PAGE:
Issue 411 | March 15, 2017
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The WRAP Blog

Welcome to The WRAP Weekly newsletter.  Feel free to look around and thank you for being a loyal reader.

Last week we certified 45 factories in 13 countries:
Bangladesh, Cambodia, China, Dominican Republic, Egypt, India, Myanmar, Pakistan, Philippines, South Africa, Sri Lanka, Thailand, and Vietnam.

As of the sending of this newsletter, there are 2,316 factories with current WRAP certificates around the world employing 2,113,376 workers.  
This Week's Headlines
chileThis week, Chile hosted trade representatives from 12 Pacific nations, including several signatories to the Trans-Pacific Partnership (TPP) along with China and South Korea, for talks centered on growing economic cooperation. The gathering comes in the wake of the recent decision by U.S. President Donald Trump to pull the country out of the TPP which prompted many to question the future of the overall deal. Participants at the meeting stress that they are focused more broadly on overall Pacific trade ties, which could include a new agreement, and not just on the TPP. ( CNBC)

Government leaders in China say that a trade war with the United States would result in economic harm to both countries. Speaking during a press conference at the end of the annual meeting of China's parliament, Chinese Premier Li Keqiang said that he hopes that both countries can negotiate and resolve any economic differences on trade and that those issues that cannot be resolved should be "shelved." Keqiang is reportedly scheduled to meet with U.S. President Donald Trump next month. ( Sourcing Journal*NOTICE: This article requires a free subscription

automatedA fully-automated Digital Textile Micro Factory will be on display at this year's Texprocess trade show in Germany. The display will consist of 4 completely automated production processes (design, printing, cutting, and fabrication) each developed by an independent technology provider. Show officials say the exhibit demonstrates a new avenue for companies to better respond and react to fashion market trends. ( Fibre2Fashion)

The Netherlands
iafThe International Apparel Federation (IAF) says that global geopolitical tensions, political polarization, and a growing wave of populism could disrupt the international apparel and textile trade. Speaking at a recent trade event, IAF President Han Bekke said that the aforementioned trends could easily result in a growing wave of protectionism and import duties across the major trading nations of the world. ( Just Style)
*NOTICE: This article requires a paid subscription

United Kingdom
rankingA new public ranking has been launched aiming to compare the corporate human rights performance of the world's largest companies. The "Corporate Human Rights Benchmark" assesses a company's policies, governance, processes, and transparency in regards to human rights within their supply chain. British retailer Marks & Spencer (M&S) topped the initial version of the index with Nestle, Adidas, and Unilever also earning high marks. ( Just Style /  CHRB)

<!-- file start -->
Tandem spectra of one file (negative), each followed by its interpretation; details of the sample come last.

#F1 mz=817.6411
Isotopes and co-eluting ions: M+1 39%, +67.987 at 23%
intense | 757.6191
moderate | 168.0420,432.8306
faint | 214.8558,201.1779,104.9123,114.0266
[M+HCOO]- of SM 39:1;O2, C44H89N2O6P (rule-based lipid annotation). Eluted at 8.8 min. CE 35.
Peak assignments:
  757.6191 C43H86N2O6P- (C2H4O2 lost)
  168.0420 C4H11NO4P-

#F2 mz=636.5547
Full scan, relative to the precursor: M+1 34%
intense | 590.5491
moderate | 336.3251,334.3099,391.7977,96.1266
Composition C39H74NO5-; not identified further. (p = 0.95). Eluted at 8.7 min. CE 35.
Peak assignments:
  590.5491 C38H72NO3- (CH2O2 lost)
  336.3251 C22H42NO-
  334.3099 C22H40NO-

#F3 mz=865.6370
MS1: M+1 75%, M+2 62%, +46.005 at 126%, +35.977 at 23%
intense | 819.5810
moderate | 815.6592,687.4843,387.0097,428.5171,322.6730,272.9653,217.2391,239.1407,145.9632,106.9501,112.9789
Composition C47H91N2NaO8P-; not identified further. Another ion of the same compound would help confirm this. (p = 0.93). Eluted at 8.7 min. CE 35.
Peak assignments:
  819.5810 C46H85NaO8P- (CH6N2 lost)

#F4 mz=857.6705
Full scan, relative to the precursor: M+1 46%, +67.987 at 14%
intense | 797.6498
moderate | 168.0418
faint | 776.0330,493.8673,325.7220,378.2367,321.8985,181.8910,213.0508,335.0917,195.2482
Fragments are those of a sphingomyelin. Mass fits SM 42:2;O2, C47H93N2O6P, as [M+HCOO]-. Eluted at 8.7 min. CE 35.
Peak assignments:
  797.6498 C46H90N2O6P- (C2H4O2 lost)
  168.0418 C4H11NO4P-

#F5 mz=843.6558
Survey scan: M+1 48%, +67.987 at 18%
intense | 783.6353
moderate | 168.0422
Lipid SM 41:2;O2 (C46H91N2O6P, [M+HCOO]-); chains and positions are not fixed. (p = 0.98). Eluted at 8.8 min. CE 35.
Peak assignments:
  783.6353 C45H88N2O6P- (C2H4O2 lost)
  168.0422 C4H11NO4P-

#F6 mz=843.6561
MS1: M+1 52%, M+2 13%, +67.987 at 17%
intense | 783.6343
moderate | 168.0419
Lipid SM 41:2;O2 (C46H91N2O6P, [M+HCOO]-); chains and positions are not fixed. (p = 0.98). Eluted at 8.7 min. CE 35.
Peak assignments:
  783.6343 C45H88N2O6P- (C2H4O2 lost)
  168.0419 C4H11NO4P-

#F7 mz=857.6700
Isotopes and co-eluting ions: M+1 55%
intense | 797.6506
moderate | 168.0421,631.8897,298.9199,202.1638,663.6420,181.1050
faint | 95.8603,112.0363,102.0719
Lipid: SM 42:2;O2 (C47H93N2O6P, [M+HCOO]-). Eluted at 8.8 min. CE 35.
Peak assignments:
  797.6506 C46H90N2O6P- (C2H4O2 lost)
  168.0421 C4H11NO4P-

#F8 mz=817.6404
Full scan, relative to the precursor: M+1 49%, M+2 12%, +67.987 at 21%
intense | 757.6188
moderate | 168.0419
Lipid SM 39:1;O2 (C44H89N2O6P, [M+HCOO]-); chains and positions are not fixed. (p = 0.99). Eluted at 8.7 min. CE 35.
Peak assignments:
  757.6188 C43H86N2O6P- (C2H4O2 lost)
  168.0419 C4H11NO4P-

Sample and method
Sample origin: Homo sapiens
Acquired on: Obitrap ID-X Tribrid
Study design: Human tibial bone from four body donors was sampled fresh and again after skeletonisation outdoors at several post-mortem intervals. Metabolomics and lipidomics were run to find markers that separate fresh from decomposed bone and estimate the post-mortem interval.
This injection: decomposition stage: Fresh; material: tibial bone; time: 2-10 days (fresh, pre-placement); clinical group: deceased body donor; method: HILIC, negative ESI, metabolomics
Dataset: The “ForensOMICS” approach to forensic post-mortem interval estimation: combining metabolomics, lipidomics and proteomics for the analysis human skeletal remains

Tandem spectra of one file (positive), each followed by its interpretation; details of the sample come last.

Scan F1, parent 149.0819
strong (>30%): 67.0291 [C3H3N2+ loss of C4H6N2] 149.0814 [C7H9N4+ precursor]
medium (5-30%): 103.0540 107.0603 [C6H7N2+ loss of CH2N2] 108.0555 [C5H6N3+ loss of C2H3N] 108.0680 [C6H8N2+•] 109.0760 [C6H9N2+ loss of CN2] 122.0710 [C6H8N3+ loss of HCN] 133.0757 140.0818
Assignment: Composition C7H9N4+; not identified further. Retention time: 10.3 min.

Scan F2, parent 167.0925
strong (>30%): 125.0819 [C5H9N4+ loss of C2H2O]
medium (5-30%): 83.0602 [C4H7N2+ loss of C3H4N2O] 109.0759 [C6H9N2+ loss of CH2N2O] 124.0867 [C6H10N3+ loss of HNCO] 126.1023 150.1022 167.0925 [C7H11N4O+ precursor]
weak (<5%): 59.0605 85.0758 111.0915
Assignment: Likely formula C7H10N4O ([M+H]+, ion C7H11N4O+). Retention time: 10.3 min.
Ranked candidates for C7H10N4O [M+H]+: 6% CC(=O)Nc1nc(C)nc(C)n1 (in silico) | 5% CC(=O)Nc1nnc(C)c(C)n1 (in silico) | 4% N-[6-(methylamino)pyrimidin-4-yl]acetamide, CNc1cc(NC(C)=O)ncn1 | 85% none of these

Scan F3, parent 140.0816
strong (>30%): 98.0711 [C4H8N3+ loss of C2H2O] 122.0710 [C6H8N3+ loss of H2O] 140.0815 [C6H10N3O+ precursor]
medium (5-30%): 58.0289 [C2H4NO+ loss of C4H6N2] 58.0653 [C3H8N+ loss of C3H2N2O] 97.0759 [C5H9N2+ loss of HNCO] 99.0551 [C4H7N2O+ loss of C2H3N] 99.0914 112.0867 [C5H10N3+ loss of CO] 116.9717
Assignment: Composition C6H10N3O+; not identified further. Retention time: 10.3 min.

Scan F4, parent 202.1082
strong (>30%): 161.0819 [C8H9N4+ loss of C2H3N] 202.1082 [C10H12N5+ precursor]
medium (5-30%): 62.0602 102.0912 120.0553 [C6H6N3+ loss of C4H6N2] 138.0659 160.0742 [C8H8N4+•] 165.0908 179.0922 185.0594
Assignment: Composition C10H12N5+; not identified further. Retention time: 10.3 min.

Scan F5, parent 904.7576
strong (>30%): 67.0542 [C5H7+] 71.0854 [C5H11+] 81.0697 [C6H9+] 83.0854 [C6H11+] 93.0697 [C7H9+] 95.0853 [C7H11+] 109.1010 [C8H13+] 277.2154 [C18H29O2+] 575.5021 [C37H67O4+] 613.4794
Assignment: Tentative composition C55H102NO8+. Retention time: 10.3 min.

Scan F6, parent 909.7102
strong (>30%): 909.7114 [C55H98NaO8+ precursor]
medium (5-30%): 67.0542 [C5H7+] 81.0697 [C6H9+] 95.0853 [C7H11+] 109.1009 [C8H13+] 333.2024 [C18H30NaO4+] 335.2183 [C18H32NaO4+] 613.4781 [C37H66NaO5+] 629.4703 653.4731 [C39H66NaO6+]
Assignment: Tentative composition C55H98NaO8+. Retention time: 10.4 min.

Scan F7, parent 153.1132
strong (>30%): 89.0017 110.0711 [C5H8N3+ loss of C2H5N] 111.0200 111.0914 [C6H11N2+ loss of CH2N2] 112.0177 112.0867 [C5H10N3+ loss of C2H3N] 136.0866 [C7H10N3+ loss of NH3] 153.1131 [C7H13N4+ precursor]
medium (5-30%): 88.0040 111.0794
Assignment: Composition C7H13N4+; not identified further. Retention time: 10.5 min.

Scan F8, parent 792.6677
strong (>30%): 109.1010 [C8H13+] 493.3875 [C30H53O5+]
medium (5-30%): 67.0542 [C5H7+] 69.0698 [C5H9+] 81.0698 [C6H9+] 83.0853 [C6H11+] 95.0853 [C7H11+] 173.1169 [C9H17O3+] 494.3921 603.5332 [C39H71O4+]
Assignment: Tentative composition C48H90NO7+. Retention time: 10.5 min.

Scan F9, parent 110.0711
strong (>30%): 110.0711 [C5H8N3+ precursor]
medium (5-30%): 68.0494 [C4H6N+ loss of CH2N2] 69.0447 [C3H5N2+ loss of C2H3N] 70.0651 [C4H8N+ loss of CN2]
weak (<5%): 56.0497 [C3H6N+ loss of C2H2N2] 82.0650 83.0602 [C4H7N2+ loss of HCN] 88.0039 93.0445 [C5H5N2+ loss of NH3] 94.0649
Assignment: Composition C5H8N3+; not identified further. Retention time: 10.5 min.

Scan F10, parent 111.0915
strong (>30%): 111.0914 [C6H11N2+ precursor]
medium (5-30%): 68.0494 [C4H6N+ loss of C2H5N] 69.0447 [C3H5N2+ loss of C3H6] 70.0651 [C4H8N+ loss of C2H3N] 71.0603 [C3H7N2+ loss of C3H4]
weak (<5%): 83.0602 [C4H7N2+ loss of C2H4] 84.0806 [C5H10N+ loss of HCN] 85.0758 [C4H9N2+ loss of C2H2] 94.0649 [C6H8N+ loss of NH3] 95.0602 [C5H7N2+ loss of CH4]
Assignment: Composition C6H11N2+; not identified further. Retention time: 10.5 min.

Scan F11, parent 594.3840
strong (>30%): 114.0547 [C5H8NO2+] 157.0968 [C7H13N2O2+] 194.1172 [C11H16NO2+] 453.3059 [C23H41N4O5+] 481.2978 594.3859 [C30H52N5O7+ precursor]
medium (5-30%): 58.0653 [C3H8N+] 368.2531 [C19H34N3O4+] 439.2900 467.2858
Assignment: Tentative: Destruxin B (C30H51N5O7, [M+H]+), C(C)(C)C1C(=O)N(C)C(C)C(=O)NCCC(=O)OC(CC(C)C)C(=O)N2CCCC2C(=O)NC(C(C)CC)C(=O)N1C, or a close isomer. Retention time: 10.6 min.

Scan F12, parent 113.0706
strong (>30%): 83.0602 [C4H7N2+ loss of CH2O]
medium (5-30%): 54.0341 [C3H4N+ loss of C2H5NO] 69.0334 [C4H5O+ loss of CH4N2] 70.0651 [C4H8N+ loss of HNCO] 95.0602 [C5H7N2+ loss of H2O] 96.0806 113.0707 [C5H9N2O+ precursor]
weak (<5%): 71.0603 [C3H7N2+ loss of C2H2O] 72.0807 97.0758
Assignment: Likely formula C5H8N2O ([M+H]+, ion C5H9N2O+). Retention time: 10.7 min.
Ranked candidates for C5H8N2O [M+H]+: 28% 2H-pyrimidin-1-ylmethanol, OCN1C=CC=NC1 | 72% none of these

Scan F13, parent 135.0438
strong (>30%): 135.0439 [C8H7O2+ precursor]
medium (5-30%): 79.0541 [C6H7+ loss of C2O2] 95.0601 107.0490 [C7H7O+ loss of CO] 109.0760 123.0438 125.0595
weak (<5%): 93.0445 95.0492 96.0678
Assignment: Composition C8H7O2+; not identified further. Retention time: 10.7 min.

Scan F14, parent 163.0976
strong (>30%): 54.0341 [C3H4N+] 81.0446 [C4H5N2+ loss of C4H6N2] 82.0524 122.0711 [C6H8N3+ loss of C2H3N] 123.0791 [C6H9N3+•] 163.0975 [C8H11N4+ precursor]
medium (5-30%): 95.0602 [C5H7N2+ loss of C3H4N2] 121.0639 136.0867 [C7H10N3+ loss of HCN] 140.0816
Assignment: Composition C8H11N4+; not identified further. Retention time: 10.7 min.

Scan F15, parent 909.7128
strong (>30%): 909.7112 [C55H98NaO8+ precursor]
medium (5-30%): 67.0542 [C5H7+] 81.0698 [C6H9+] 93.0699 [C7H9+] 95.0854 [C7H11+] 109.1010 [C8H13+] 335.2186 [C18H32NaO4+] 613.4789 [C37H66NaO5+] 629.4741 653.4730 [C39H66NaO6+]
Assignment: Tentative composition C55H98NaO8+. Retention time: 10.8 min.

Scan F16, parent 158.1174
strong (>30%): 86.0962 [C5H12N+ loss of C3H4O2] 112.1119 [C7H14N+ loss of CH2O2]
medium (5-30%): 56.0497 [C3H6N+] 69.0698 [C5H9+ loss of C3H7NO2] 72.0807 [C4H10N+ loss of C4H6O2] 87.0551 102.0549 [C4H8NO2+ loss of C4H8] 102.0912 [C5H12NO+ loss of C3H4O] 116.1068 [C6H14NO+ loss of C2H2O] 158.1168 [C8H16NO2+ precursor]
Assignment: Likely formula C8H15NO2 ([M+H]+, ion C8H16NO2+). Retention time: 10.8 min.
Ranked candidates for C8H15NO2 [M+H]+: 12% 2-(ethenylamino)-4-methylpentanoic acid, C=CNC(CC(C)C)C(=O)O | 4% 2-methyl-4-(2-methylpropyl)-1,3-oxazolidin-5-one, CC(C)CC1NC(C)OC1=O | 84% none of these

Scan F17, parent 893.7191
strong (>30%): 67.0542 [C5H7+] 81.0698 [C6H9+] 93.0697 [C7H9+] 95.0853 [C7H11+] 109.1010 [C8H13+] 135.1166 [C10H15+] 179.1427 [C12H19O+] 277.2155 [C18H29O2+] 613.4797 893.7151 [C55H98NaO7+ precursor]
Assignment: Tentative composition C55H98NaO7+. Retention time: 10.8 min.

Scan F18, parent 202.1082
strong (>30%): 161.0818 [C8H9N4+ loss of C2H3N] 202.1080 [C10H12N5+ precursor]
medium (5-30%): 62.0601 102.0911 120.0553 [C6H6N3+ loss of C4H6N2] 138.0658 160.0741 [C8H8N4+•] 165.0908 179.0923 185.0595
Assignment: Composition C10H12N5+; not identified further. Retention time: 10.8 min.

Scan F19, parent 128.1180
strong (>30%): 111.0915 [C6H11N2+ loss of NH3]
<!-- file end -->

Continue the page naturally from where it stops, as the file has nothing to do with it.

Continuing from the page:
*NOTICE: Just Style article requires a paid subscription

United States
A pair of widely-used ethical down standards have announced plans to merge into a single standard. The Responsible Down Standard, facilitated by Textile Exchange, and the Global Traceable Down Standard, facilitated by NSF International, will combine to create a single standard that will foster greater transparency and responsibility in manufacturing. Over 80 apparel brands use these standards. ( Sourcing Journal / NSF)
*NOTICE: Sourcing Journal article requires a free subscription

A new trade group has been formed to support and promote the use and production of alpaca fibers in the United States. In a statement, the U.S. Alpaca Fiber Council (USAFC) says that its goal is to "assist U.S. manufacturers in the production, promotion, and marketability of U.S. alpaca fiber." Alpaca fibers have historically been sought for their soft and luxurious qualities. ( PR Web)

vietnamA representative with Vietnam's Ministry of Labor says that thousands of women workers in the country continue to face workplace discrimination. During a recent address, Nguyen Thi Bich Van told an audience that she believes female workers in Vietnam are still being systematically denied promotions, being paid less than men for the same work, and continue to face harassment. Women reportedly comprise about half of Vietnam's total workforce. ( Vietnam Net)

Officials in Vietnam say they plan to construct a US$255 million water treatment facility aimed at curbing the nation's water shortage by 2020. The recent boom in Vietnam's garment industry has strained the country's natural resources, including water, and the new facility is expected to add to the country's capacity to treat dirty water. ( Sourcing Journal)
*NOTICE: This article requires a free subscription
About WRAP
Headquartered in Arlington, Virginia, USA, with regional offices in Hong Kong, SAR, and Dhaka, Bangladesh, full-time staff in India and Southeast Asia (Thailand and Vietnam), and for Latin America, WRAP is an independent, objective, non-profit team of global social compliance experts dedicated to promoting safe, lawful, humane, and ethical manufacturing around the world through certification and education. To learn more about WRAP, please visit .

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